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Patrick Goldstein and James Rainey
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Time magazine flub: 'Avatar' a $300-million movie?

Time magazine's splashy new puff piece overview about Hollywood and digital 3-D -- which comes armed with quotes from tub-thumper Jeffrey Katzenberg and cinematic royalty James Cameron, Steven Spielberg and Peter Jackson as well -- Monstersandaliens_7was supposed to generate a new wave of interest in the 3-D revolution, especially with Katzenberg's much-touted "Monsters vs. Aliens" hitting the theaters next weekend. Instead, the blogsphere has been full of jokes and conspiracy theories about Time reporter Josh Quittner's little flub: He initially pegged Cameron's upcoming "Avatar" as costing in excess of $300 million. (I'd love to have been a fly on the wall when the Fox top brass, who are ultra-sensitive about any Cameron excess stories, first saw that whopper.)

Time has put up a corrected version of the piece, knocking that figure down to "in excess of $200 million." Of course, with Cameron already being famous for spending around $200 million on "Titanic" more than a decade ago, the $300-million figure got picked up everywhere, with bloggers assuming that the 50% mark-up was par for the course with the perfectionist filmmaker. Time's original budget figure inspired New York Magazine's Vulture blog, always quick with a quip, to run the headline: "James Cameron Determined to Get His Old Record Back."

But my favorite response, which perfectly captures the Web's conspiratorial attitude toward all Old Media events, came from First Showing blogger Alex Billington, whose post confidently assumed that Time's correction had nothing to do with the magazine trying to get its facts straight. Quite the contrary -- he is convinced that darker forces were at work. Or as he put it: "We're sure they made this change under pressure from the studio, so it's up to you to believe whichever amount you think is correct. My gut feeling is that it's really closer to $300." (My 'gut feeling' is that Mr. Billington has no idea what he's talking about, but again -- that's just my gut talking.)

As for Time's story itself? It spent a grand total of one tiny paragraph dealing with the key issue behind all of this 3-D evangelism: the fact that you, the moviegoer, will have to pay a steep $15 to see all these dazzling 3-D movies in the theaters. Otherwise, everyone was full of optimism, whether it was Jackson saying "I believe that almost any movie benefits from 3-D" or Spielberg, noting that he used to close one eye when framing a shot, saying "On 'Tintin' I have both of my eyes open." Not to be outdone, Katzenberg got in this zany plug: "Someday people will buy their own movie glasses, which they'll take to the movies -- like people who have their own tennis rackets."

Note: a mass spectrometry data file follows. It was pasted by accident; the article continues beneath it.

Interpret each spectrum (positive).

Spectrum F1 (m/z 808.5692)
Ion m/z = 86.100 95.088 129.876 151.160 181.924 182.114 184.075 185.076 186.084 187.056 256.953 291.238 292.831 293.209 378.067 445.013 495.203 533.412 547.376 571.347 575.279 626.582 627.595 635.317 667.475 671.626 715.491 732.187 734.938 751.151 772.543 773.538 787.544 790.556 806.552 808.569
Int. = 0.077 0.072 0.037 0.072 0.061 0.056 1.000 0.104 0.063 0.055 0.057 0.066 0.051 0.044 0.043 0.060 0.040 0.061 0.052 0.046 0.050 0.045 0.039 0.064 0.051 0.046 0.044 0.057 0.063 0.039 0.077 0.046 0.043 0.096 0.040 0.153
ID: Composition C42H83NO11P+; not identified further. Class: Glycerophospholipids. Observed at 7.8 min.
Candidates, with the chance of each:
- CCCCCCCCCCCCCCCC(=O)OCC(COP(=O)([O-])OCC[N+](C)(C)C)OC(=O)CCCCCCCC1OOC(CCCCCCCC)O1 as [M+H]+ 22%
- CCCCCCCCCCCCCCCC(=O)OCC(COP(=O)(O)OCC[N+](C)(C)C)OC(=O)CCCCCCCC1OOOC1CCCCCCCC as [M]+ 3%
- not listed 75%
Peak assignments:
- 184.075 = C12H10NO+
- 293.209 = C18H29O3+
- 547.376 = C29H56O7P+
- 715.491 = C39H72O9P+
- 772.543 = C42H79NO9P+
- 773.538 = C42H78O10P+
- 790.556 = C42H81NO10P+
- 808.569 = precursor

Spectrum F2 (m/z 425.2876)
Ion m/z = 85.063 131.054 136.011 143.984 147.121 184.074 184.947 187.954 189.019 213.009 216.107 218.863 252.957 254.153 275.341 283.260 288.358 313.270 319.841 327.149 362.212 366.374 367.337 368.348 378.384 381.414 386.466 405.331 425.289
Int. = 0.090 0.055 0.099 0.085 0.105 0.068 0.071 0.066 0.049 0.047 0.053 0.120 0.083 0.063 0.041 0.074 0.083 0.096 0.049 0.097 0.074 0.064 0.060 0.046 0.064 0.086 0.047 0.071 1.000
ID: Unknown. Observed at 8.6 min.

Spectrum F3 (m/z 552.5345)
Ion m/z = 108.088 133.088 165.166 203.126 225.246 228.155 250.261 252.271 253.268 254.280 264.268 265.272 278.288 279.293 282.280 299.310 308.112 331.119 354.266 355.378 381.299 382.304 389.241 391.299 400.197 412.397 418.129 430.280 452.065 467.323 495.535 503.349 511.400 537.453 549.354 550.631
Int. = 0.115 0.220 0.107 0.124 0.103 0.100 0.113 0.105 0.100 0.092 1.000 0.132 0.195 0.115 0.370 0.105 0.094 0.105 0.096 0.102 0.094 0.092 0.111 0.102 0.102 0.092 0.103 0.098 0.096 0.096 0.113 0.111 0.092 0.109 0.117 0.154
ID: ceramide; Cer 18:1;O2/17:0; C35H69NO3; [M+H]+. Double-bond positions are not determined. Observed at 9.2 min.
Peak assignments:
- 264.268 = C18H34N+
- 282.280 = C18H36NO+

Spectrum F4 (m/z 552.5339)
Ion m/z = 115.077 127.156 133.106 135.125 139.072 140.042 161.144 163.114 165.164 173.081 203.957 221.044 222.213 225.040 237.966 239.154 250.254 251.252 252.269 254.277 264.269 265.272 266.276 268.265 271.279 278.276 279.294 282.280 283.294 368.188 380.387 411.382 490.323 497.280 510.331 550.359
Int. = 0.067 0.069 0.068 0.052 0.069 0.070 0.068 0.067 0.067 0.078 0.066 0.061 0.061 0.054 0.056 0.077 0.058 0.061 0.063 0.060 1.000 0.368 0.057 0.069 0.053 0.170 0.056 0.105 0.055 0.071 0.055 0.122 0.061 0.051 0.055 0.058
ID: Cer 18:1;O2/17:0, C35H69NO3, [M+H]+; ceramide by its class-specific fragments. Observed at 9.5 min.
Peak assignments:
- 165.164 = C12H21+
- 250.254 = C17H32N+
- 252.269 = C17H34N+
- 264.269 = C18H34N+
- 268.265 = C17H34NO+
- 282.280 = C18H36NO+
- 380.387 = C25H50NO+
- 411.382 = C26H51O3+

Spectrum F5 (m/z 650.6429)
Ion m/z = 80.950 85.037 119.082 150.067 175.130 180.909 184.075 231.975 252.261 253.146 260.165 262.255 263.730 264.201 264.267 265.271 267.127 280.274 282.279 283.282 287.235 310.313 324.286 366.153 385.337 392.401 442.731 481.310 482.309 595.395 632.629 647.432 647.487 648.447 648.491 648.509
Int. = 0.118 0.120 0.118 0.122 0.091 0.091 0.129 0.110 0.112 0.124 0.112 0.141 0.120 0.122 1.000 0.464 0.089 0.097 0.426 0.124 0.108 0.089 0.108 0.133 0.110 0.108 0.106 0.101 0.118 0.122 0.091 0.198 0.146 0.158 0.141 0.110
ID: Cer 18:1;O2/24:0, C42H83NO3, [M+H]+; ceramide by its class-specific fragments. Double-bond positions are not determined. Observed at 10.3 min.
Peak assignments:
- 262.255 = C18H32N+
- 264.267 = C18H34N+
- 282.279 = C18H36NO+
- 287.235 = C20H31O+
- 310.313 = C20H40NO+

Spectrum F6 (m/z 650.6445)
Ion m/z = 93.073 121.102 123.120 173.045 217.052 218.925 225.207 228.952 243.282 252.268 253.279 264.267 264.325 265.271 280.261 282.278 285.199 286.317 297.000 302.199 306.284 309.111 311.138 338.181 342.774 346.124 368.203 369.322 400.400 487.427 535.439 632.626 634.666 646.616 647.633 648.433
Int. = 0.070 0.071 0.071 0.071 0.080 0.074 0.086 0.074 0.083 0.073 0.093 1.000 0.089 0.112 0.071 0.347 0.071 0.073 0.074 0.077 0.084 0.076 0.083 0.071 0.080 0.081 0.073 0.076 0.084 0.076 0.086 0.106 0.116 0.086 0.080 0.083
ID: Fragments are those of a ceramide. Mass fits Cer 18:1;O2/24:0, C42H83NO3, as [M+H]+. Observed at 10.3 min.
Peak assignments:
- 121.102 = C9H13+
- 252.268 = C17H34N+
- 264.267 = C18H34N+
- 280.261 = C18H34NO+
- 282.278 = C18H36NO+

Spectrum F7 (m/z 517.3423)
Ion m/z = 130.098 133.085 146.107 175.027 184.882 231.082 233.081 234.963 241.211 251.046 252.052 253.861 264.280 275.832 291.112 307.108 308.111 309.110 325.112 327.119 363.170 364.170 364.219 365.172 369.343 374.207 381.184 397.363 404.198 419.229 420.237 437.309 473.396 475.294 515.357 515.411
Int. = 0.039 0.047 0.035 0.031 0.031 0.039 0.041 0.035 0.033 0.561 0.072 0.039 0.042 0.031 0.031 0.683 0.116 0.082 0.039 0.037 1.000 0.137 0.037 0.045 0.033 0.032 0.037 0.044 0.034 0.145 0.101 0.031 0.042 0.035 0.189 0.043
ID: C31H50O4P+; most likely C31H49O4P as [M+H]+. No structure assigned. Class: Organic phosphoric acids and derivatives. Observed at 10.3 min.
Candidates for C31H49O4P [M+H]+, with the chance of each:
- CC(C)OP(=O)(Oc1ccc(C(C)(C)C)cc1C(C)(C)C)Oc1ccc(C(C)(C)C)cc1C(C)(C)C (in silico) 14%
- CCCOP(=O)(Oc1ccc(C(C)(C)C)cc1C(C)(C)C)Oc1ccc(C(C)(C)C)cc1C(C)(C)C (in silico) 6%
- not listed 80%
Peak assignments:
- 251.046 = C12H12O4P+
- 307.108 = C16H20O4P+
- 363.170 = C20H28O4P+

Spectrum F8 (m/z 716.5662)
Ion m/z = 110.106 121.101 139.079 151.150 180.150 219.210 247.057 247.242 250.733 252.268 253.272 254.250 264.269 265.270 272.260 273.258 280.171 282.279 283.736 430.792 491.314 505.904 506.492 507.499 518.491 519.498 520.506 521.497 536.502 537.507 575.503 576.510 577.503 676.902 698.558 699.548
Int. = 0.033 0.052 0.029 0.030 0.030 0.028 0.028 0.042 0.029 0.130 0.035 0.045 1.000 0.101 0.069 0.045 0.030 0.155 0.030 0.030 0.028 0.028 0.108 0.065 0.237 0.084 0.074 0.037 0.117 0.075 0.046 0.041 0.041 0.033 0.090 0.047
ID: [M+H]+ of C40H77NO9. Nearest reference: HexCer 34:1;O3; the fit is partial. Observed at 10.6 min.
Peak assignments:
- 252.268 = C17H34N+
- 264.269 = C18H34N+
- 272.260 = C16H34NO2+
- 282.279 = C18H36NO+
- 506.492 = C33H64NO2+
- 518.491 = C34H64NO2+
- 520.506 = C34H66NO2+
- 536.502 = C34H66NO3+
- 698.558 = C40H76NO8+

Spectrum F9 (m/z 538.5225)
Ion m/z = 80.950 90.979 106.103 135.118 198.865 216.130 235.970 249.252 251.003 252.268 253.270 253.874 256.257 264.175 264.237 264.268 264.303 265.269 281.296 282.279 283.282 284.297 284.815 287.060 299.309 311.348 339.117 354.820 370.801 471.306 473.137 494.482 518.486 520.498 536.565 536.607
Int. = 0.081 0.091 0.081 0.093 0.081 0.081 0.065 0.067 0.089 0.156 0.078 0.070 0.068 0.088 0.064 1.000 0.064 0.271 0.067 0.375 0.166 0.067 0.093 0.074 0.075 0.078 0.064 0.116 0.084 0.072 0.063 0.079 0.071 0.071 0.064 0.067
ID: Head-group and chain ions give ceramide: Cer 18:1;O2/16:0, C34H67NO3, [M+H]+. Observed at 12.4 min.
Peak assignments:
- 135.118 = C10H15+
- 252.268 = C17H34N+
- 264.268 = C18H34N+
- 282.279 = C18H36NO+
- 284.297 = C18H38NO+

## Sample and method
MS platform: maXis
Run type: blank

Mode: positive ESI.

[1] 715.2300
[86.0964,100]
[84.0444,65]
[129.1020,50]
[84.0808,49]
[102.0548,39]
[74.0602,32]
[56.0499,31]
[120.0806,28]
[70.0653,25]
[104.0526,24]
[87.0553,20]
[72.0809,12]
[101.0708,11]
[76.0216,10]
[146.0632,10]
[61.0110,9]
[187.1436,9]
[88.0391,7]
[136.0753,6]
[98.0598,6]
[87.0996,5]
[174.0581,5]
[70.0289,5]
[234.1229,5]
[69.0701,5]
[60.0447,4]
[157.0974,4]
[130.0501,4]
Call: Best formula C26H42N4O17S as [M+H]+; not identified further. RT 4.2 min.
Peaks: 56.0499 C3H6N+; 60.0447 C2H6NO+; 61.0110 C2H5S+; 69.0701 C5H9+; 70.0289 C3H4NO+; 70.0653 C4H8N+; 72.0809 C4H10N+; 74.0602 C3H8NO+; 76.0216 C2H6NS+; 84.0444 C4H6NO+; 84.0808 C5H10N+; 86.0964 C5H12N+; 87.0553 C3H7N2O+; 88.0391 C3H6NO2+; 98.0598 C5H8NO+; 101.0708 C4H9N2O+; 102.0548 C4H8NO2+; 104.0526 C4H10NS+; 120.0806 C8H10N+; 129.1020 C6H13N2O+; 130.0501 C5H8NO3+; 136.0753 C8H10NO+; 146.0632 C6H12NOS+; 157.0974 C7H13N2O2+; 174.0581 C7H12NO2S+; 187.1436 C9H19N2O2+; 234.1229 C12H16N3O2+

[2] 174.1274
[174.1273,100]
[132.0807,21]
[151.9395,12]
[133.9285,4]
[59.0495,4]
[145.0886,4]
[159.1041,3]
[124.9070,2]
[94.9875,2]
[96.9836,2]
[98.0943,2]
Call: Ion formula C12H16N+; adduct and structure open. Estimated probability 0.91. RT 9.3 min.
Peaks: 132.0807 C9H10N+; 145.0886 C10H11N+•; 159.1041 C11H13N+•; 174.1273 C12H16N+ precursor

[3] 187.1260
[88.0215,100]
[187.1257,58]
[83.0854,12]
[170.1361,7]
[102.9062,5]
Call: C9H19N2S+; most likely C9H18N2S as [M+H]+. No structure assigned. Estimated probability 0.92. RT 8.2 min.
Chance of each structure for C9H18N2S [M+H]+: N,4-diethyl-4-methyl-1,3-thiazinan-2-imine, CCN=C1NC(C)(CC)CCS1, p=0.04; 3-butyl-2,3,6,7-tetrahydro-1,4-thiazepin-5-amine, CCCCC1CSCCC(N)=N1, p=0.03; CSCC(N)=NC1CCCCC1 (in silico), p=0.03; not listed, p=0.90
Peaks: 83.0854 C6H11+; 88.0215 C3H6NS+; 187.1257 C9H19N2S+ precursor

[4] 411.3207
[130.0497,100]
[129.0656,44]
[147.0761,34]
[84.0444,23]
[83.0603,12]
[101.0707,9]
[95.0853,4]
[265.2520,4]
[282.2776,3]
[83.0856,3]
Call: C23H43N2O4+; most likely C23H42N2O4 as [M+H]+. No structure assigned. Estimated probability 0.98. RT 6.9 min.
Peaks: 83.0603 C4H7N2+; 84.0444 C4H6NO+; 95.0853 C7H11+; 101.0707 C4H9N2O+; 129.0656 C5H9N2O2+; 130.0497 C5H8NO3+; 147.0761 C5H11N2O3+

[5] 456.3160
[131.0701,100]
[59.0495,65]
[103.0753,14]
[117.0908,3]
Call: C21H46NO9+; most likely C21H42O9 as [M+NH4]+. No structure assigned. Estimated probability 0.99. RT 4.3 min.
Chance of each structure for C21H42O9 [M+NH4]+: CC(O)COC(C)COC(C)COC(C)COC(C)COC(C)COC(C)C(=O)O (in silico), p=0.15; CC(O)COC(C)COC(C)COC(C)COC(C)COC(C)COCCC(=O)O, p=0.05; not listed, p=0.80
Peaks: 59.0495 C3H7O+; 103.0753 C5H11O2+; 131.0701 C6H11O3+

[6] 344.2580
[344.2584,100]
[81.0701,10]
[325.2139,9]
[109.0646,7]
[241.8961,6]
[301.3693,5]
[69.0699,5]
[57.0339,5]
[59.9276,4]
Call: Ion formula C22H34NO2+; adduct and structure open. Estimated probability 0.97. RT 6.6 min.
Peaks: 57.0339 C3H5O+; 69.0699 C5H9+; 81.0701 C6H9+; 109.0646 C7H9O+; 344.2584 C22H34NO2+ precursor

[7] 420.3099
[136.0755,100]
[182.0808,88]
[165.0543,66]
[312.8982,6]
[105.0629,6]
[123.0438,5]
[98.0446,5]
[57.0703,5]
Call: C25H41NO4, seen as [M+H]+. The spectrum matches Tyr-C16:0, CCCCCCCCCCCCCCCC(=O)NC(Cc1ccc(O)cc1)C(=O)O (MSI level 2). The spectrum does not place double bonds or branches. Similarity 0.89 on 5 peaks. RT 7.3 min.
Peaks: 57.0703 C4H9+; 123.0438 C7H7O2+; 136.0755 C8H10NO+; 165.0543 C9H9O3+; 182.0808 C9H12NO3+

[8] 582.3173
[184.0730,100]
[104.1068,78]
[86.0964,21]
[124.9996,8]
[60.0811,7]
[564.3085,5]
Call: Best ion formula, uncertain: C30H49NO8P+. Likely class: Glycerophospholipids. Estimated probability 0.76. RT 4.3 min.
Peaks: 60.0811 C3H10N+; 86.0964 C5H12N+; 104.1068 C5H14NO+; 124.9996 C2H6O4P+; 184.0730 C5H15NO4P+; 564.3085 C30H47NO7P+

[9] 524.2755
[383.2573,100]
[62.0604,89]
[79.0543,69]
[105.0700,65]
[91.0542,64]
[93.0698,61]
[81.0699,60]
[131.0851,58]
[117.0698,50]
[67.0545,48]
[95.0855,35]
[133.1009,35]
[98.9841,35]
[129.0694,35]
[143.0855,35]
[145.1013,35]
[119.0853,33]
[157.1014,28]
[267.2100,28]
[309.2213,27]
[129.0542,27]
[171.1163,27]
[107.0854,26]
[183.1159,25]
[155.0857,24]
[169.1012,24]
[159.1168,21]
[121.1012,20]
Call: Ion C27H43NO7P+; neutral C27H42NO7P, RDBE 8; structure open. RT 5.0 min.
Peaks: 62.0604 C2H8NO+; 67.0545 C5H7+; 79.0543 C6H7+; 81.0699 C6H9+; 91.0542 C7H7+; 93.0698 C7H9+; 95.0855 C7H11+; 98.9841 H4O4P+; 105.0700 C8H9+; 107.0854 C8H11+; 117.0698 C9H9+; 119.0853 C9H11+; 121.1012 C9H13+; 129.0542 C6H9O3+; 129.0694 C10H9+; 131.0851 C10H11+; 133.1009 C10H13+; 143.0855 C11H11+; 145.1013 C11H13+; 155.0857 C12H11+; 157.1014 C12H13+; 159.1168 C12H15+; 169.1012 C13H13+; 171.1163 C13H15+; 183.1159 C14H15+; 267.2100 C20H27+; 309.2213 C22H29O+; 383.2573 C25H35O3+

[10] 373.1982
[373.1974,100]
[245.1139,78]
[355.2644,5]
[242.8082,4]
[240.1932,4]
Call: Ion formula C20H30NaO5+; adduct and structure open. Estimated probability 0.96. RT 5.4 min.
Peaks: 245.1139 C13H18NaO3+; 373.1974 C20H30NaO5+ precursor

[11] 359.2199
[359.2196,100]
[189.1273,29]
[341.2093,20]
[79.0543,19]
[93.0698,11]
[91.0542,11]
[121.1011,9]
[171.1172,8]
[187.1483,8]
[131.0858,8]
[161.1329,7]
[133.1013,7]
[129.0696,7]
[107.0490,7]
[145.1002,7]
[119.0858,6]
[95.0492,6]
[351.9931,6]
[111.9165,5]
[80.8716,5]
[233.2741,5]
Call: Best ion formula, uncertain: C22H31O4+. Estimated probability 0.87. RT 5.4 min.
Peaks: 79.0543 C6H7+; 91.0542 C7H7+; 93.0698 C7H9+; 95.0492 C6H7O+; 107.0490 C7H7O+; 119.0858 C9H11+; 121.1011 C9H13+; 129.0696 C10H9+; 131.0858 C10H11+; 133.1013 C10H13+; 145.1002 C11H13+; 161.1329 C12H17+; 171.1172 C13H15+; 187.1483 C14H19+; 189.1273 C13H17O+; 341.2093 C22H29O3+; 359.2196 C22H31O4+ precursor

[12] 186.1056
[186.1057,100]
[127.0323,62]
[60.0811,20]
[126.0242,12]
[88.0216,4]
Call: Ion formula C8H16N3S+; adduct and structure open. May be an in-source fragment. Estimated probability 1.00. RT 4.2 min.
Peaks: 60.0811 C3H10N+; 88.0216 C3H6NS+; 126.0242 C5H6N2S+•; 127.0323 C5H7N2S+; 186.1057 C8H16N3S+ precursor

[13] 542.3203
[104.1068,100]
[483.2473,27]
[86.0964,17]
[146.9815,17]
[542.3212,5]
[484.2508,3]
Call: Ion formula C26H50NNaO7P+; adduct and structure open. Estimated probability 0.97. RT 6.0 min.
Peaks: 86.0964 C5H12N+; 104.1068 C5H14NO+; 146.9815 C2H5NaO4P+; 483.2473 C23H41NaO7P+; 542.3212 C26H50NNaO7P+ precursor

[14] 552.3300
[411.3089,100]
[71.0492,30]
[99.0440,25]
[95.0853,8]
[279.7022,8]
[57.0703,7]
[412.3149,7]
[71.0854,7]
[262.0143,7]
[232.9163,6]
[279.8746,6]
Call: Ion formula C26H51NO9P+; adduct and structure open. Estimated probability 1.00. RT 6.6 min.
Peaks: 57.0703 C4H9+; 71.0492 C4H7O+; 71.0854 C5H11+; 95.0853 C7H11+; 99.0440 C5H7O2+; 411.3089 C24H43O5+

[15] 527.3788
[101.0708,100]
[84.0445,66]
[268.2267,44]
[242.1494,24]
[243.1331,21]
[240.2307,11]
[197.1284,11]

Let's just call this a gut feeling, but I'm guessing Jeffrey has already hired Billy Mays to do the first TV ad, exclaiming "You haven't really lived 'til you've bought your 'Shrek 5' special edition 3-D glasses!!!" 


Jeffrey Katzenberg in 3-D: Hollywood is rolling its eyes

Jeffrey Katzenberg: The Jerry Falwell of 3-D?

Photo: "Monsters vs. Aliens." Credit: DreamWorks Animation

Comments () | Archives (8)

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Who cares how much it cost!? This movie will kick serious butt! For the latest on Avatar, check out what these guys have collected:

Oh, it is definitely north of $200 million. It just happens to also definitely be north of $300 million as well. Heck the estimate was $200 million BEFORE Fox delayed the release from Memorial Day 2009 to December. Add on that many months of intensive, photo realism post processing and see what kinda number you come up with. I estimated $300 million a long time ago and really this just underscores it. Flub yes. Great media fodder? You bet.

For the historical record, during the 1953 3-D boom people were able to buy their own glasses (Polaroid, red-green anaglyph was not used for mainstream features during that period.) They usually cost 25 cents and there were even clip-ons for people who wore glasses.

Rick Mitchell
Film Editor/Film Historian

Patrick -

Let's not cheapen the 8th (?) incarnation of 3-D with Bill Mays hawked glasses. We need to attract name directors to make mainstream dramatic and comedic live action films in Digital 3-D. To get from the computer animated, and live action "Coming at Ya" type 3-D films to Academy Award contender 3-D films, will we have to wait for Prada and Versace to market 3-D glasses? LOL

$300 million has been rumored as the budget for a while now, actually. Although, to be honest, it wouldn't shock me if the total cost, after prints and marketing, came out to north of $300 million. This is a movie that's been in production for years using a whole bunch of experimental technologies, that's going to bust your budget.

If there is this much money to put into a movie, then why do he hear so much about layoffs in Hollywood and the pension plans not being properly funded?

Carl Wiley
The Ring of Knowledge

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Hi All,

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Next Big Picture will be advertised in TIME’s 2009 Person of the Year Issue. (Dec 18th, 2009)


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